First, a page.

-Malcolm Arnold's Tam-O-Shanter reminds me that we need to have more drunk orchestra pieces.
-Vaughan Williams does folksy, slow-moving music. Two on one concert is sort of unfulfilling.
-Mendelssohn's Hebrides Overture can start a concert.

Today, I read the Time Magazine's top ten lists. A bit of a time sink, but it's good to keep up with contemporary pop music. Among the great finds are Kanye West's brilliantly stark new CD, MGMT's atmospheric lushness (and one of them is a cousin of a friend of mine here!), Greg Gillis's mashup genius work, Vampire Weekend's dorkiness, and Fleet Foxes' catchy-haunting song White Winter Hymnal. Good stuff, recommended for its thoughtful commentary and blend of immediate gratification (e.g. Jonas Brothers) and subtler pieces.

Also today, I started writing my film theory paper (well, one page). This was, in all honesty, one of the better classes I've taken here. The final class we had was an excellent case of why not knowing can be even better. Having made (and admitted) the mistake of assigning the hardest reading on the last day (Deleuze), it proved surprisingly liberating. The professor admitted his own difficulties with the material, and what ensued was less a dense untangling of the prose as you might expect, but a sort of free association, like flying above a tangled landscape rather than walking through. We weren't worried about reconstructing arguments and preconditions, but just about what issues it raised through confusions, less theory and more riffing. I don't know how movement gets beyond movement to the particle, except that I offered that maybe it's like light, which is a wave and a particle. "Could you elaborate?" asked the professor. "No." How nice to be honest.

I always loved those moments in undergrad, where you'd struggle with a hard reading for a week, discuss in class, and suddenly make a connection or understand a point or hear just the right words, and have everything fall just into place. I should be so lucky to give that feeling to others. There was none of that this week, but it's also nice to not know something, and just smile at it.

That's a Tuesday.

Thursday, December 4, 2008

Study carols

My holiday spirit has been climbing, as I start humming Christmas carols, and the Michigan Theater shows a number of holiday films (last week: The Bishop's Wife, one of my favorites; this week: White Christmas!). But this set of three articles from Brian Eno, Robert Fulghum, and Joan Tower caught my holiday-sensitive attention.

Reading these articles, my first thought was the summer camp I attend for folk dancing, where singing, dancing, and living are blended into a continuous communal activity for a week. It's a beautiful thing, feeling that bond through the voice, the hand, the smile, knowing you're among friends.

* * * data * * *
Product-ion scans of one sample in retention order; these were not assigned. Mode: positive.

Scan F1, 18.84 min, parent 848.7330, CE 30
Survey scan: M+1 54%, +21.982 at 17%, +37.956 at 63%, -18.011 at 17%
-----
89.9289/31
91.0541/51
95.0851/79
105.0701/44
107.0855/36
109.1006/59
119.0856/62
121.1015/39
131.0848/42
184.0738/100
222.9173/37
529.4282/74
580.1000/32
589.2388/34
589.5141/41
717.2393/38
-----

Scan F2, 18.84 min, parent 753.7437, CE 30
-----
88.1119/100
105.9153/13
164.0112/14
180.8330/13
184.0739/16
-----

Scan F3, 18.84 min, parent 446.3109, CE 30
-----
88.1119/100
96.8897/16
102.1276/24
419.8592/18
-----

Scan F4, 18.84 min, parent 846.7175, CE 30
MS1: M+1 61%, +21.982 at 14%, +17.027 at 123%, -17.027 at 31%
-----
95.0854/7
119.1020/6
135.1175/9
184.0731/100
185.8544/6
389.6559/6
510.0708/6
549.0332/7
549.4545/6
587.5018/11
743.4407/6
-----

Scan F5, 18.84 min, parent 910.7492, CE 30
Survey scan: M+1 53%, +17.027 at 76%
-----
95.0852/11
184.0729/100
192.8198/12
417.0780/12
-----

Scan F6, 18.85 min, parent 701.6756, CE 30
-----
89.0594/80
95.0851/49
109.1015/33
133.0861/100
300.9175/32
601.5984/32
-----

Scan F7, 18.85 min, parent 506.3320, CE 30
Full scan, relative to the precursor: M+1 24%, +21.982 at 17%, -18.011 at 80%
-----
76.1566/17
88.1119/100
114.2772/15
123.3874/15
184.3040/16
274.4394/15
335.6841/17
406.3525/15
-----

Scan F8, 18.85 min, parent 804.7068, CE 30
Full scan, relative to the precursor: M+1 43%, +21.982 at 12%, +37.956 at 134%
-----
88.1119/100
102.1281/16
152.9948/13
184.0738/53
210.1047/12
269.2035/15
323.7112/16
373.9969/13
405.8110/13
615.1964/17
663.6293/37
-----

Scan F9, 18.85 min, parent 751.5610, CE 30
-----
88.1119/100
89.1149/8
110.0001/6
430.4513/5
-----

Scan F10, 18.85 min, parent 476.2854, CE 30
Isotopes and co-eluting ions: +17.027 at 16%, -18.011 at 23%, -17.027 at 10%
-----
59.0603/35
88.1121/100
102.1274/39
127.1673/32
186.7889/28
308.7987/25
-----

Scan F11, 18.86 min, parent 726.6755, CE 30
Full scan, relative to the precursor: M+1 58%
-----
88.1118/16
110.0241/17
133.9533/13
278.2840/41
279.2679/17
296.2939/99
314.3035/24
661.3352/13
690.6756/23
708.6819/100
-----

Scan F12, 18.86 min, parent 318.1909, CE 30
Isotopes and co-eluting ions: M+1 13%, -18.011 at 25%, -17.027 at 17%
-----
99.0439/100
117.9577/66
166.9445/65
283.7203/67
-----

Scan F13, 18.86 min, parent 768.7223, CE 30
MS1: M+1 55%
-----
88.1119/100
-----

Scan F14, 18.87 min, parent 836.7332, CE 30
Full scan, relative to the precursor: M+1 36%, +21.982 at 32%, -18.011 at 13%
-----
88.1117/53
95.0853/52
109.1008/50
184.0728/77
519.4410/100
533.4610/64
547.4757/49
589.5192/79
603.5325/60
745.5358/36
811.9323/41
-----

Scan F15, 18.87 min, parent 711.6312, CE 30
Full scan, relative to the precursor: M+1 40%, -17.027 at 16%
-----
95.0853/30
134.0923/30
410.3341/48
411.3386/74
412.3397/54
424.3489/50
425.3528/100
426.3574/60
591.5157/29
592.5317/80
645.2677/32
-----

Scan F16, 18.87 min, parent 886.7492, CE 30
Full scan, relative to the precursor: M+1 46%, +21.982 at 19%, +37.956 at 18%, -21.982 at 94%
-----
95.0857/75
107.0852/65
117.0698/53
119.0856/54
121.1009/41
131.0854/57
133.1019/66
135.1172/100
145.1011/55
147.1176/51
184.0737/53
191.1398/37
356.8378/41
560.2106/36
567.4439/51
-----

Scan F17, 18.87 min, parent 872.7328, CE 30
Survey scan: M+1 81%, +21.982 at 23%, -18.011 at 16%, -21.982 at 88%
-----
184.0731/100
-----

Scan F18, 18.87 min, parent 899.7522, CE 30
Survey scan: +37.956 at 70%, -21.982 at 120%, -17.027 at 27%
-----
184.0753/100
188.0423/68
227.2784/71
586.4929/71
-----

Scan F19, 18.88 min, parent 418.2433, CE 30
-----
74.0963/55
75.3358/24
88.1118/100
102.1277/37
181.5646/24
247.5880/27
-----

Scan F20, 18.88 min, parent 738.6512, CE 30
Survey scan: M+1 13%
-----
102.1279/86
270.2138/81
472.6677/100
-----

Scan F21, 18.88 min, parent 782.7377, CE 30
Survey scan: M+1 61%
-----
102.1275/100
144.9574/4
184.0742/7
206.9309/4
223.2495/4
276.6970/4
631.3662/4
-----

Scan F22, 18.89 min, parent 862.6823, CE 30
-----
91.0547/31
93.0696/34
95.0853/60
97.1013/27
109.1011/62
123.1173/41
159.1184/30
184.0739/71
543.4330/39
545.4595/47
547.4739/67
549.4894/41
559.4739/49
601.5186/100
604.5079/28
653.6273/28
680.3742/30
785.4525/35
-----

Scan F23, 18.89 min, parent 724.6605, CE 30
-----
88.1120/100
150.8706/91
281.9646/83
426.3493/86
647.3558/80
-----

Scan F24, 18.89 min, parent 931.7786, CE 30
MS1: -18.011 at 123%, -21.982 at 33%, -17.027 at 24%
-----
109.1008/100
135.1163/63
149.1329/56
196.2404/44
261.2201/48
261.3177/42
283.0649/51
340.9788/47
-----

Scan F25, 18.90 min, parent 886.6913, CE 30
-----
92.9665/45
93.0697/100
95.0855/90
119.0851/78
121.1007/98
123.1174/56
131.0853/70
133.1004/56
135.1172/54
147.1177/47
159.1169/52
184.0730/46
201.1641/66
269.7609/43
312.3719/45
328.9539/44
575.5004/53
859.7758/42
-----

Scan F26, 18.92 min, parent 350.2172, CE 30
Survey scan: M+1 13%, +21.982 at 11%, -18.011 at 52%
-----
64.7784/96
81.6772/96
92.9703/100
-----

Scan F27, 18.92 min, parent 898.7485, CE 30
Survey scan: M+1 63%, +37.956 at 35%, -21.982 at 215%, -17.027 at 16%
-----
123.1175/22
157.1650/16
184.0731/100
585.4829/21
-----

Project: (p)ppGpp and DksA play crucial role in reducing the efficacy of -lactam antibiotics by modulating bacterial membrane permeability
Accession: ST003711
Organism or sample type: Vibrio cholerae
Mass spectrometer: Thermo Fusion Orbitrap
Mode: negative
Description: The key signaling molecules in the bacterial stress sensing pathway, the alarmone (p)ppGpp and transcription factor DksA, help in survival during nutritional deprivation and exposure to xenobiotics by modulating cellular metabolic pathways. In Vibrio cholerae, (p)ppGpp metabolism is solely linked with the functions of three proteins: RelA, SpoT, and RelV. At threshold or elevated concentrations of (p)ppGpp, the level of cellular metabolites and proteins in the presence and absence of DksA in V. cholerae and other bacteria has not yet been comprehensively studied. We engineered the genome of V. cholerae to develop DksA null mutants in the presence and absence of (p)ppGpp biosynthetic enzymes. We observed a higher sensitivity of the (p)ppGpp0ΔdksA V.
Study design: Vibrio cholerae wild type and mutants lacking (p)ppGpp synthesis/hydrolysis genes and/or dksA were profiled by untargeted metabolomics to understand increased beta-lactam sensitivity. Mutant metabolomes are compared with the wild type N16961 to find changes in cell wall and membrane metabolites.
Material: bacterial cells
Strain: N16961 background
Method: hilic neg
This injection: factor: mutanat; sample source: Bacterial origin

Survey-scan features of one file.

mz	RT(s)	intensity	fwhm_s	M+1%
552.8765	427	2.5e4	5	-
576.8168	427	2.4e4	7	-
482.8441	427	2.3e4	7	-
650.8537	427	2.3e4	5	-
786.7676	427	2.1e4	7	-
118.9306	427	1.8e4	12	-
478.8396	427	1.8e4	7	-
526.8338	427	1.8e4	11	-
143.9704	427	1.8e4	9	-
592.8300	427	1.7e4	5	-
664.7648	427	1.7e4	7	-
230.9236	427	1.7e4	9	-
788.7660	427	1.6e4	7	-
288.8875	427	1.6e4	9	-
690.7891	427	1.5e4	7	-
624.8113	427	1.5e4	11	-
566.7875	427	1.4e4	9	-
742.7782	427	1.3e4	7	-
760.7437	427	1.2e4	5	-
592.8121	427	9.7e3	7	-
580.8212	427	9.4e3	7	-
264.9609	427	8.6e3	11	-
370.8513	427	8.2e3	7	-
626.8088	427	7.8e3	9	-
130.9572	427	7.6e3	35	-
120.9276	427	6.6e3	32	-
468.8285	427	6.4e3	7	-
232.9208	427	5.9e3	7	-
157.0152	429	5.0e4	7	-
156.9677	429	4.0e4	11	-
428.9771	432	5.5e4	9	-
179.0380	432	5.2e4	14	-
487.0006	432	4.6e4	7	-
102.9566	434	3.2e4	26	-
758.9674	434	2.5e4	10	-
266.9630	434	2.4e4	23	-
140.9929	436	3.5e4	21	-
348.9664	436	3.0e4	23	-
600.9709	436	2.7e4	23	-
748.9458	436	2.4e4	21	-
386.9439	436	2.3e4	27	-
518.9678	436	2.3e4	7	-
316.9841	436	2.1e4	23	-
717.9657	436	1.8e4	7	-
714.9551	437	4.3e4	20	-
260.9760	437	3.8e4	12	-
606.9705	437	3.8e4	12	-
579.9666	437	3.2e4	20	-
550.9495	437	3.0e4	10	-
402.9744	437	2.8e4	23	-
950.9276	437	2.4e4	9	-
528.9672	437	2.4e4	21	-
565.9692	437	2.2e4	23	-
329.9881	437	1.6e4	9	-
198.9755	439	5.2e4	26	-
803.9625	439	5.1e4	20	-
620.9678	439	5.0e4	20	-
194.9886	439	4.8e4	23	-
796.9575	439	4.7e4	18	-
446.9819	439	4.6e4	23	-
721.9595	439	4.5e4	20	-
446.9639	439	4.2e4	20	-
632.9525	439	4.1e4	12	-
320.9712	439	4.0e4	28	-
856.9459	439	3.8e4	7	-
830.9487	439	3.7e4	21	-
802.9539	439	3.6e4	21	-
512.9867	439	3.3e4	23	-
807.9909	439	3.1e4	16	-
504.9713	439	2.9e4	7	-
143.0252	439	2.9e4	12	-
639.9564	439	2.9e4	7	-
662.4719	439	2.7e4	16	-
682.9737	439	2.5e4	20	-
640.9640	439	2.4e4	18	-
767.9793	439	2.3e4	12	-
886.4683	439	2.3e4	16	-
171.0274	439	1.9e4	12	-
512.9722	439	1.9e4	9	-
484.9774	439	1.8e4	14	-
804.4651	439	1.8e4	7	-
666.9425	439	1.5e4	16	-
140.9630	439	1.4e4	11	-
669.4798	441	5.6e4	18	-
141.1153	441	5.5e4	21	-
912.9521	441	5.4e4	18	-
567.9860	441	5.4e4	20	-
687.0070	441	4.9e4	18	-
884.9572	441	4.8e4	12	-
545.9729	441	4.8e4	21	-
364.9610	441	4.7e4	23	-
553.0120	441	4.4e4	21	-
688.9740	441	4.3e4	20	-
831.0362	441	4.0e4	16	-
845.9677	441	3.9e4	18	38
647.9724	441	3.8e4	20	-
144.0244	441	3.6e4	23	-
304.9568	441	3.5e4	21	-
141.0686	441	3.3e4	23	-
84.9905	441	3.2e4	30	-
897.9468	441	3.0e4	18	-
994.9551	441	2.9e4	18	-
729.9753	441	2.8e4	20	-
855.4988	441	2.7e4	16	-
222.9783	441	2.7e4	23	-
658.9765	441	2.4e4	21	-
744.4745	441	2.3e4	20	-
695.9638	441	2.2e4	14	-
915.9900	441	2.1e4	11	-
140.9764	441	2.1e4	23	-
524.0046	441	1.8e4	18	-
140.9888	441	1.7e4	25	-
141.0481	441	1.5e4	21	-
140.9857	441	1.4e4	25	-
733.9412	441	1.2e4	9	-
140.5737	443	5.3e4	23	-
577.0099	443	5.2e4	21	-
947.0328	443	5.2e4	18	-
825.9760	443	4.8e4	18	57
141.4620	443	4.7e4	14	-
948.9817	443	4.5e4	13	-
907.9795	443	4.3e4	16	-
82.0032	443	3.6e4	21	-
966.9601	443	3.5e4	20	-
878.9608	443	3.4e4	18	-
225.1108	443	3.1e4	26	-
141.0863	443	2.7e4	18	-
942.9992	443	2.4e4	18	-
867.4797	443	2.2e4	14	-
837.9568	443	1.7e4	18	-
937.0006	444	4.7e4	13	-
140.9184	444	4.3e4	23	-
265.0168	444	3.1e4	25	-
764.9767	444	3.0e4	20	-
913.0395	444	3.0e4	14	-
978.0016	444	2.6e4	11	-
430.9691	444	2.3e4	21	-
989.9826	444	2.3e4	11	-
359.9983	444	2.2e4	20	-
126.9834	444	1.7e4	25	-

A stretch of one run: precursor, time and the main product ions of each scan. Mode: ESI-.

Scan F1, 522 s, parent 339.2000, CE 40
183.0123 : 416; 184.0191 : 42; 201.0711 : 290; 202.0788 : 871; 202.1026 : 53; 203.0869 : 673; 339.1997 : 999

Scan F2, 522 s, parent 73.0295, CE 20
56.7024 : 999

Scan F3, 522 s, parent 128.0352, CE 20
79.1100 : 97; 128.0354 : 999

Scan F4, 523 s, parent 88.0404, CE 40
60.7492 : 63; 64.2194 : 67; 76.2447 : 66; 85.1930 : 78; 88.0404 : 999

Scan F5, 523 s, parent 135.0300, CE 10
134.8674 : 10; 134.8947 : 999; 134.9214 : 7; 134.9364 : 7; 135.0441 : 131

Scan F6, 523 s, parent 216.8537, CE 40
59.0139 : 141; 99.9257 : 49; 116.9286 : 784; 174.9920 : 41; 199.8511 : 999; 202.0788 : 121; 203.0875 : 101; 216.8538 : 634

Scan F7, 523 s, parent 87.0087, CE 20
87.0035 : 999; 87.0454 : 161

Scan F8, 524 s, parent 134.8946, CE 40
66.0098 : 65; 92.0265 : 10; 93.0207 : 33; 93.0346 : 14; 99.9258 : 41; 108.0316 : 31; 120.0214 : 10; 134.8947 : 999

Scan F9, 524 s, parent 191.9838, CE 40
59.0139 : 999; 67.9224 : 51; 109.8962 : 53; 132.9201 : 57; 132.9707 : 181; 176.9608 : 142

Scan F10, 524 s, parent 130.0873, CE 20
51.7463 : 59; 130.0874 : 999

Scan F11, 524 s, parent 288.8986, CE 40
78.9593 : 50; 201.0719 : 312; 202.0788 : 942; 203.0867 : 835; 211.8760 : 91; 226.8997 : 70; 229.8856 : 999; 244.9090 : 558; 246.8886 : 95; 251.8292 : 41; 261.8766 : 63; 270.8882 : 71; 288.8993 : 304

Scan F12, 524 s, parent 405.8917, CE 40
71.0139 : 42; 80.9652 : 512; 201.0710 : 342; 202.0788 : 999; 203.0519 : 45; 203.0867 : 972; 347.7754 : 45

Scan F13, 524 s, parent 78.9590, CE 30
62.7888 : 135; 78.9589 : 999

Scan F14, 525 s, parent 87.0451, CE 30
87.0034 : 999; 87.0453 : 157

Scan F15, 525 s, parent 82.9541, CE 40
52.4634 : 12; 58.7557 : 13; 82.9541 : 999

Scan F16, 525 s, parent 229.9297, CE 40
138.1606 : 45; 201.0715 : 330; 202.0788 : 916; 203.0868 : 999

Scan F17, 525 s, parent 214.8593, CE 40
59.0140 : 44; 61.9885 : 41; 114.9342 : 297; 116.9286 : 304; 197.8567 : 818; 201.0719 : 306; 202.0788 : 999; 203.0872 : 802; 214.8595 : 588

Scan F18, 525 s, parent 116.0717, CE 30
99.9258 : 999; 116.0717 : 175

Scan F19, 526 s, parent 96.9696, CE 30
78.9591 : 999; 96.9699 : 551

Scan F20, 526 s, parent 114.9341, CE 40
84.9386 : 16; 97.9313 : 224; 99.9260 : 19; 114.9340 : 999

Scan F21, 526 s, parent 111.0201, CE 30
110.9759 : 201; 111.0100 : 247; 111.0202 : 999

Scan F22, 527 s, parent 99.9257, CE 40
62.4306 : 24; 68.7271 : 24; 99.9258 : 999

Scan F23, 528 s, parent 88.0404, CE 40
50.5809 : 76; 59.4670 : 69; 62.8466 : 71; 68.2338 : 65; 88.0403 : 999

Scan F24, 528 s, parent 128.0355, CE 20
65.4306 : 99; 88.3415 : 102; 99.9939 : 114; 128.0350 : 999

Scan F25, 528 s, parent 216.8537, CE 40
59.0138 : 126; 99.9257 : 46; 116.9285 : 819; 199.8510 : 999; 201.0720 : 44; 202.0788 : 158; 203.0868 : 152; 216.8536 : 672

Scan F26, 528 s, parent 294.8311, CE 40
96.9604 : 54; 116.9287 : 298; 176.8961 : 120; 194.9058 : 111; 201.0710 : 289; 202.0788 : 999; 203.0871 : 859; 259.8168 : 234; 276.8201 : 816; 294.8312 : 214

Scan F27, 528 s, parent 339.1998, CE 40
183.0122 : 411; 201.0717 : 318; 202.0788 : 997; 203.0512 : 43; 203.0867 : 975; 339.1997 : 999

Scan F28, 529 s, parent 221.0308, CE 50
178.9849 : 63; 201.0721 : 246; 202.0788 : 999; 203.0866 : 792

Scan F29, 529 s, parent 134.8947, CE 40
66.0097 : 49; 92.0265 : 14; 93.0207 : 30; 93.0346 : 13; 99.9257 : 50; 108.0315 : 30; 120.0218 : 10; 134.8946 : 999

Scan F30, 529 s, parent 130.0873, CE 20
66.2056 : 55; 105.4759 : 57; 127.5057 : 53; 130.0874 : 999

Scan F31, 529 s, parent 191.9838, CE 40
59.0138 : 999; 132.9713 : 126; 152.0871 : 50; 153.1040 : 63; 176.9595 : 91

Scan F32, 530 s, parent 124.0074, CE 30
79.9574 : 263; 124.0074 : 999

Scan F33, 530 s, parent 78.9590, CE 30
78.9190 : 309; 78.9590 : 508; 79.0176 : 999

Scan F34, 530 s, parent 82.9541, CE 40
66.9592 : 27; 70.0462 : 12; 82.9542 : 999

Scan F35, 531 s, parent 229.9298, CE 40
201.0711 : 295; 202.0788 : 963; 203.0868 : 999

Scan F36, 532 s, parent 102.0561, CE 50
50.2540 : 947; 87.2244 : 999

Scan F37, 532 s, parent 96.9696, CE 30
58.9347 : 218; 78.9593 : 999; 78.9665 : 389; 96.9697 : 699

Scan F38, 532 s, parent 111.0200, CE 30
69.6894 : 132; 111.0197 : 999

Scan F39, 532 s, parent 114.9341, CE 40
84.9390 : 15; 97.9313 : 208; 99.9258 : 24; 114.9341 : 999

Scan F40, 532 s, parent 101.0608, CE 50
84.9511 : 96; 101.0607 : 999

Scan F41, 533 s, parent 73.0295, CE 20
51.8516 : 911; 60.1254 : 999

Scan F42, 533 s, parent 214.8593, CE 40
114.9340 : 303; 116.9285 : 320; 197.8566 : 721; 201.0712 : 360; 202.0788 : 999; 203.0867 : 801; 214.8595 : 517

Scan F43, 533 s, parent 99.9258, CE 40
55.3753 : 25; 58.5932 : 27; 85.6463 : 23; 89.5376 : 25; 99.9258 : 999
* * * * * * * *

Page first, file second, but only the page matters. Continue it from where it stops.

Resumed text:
But it's also a crucial part of my holidays. I love caroling. I didn't do it last year. My friends Mary and Evan held a caroling event the first two years here, where we wandered around Ann Arbor, rang doorbells, and just sang. Sometimes, it angered the person, or maybe just bored them. But those moments of sudden connection, of their memories and our new-made ones made it worthwhile. Ruth and Emlen Cresson hold a carol party every year in Philadelphia. Now in their late 80s, these long time staples of the Philadelphia dance community have had to stop dancing due to health reasons. A couple years ago, I made it back for their party, where people call out their favorites, and we just sing. Who knew so much feeling could come out of a simple act? Last year--after the annual New Years Scottish dance (all 6 hours of it!), there's a pot-luck get together for hanging out--the jam session turned into a spontaneous carol sing. Even a week after Christmas, it feels just as warm and fresh. Yes, and necessary.

It's nice to be reminded out of the blue, in the middle of paper-writing season, of the whole reason I'm in this, namely that music is a passion of mine, but it's a passion I can share. I can't sing all that well, and am barely proficient at piano, and even the writing about it gets called into question now and then. But what I do have is that love, and most importantly, friends to share it with.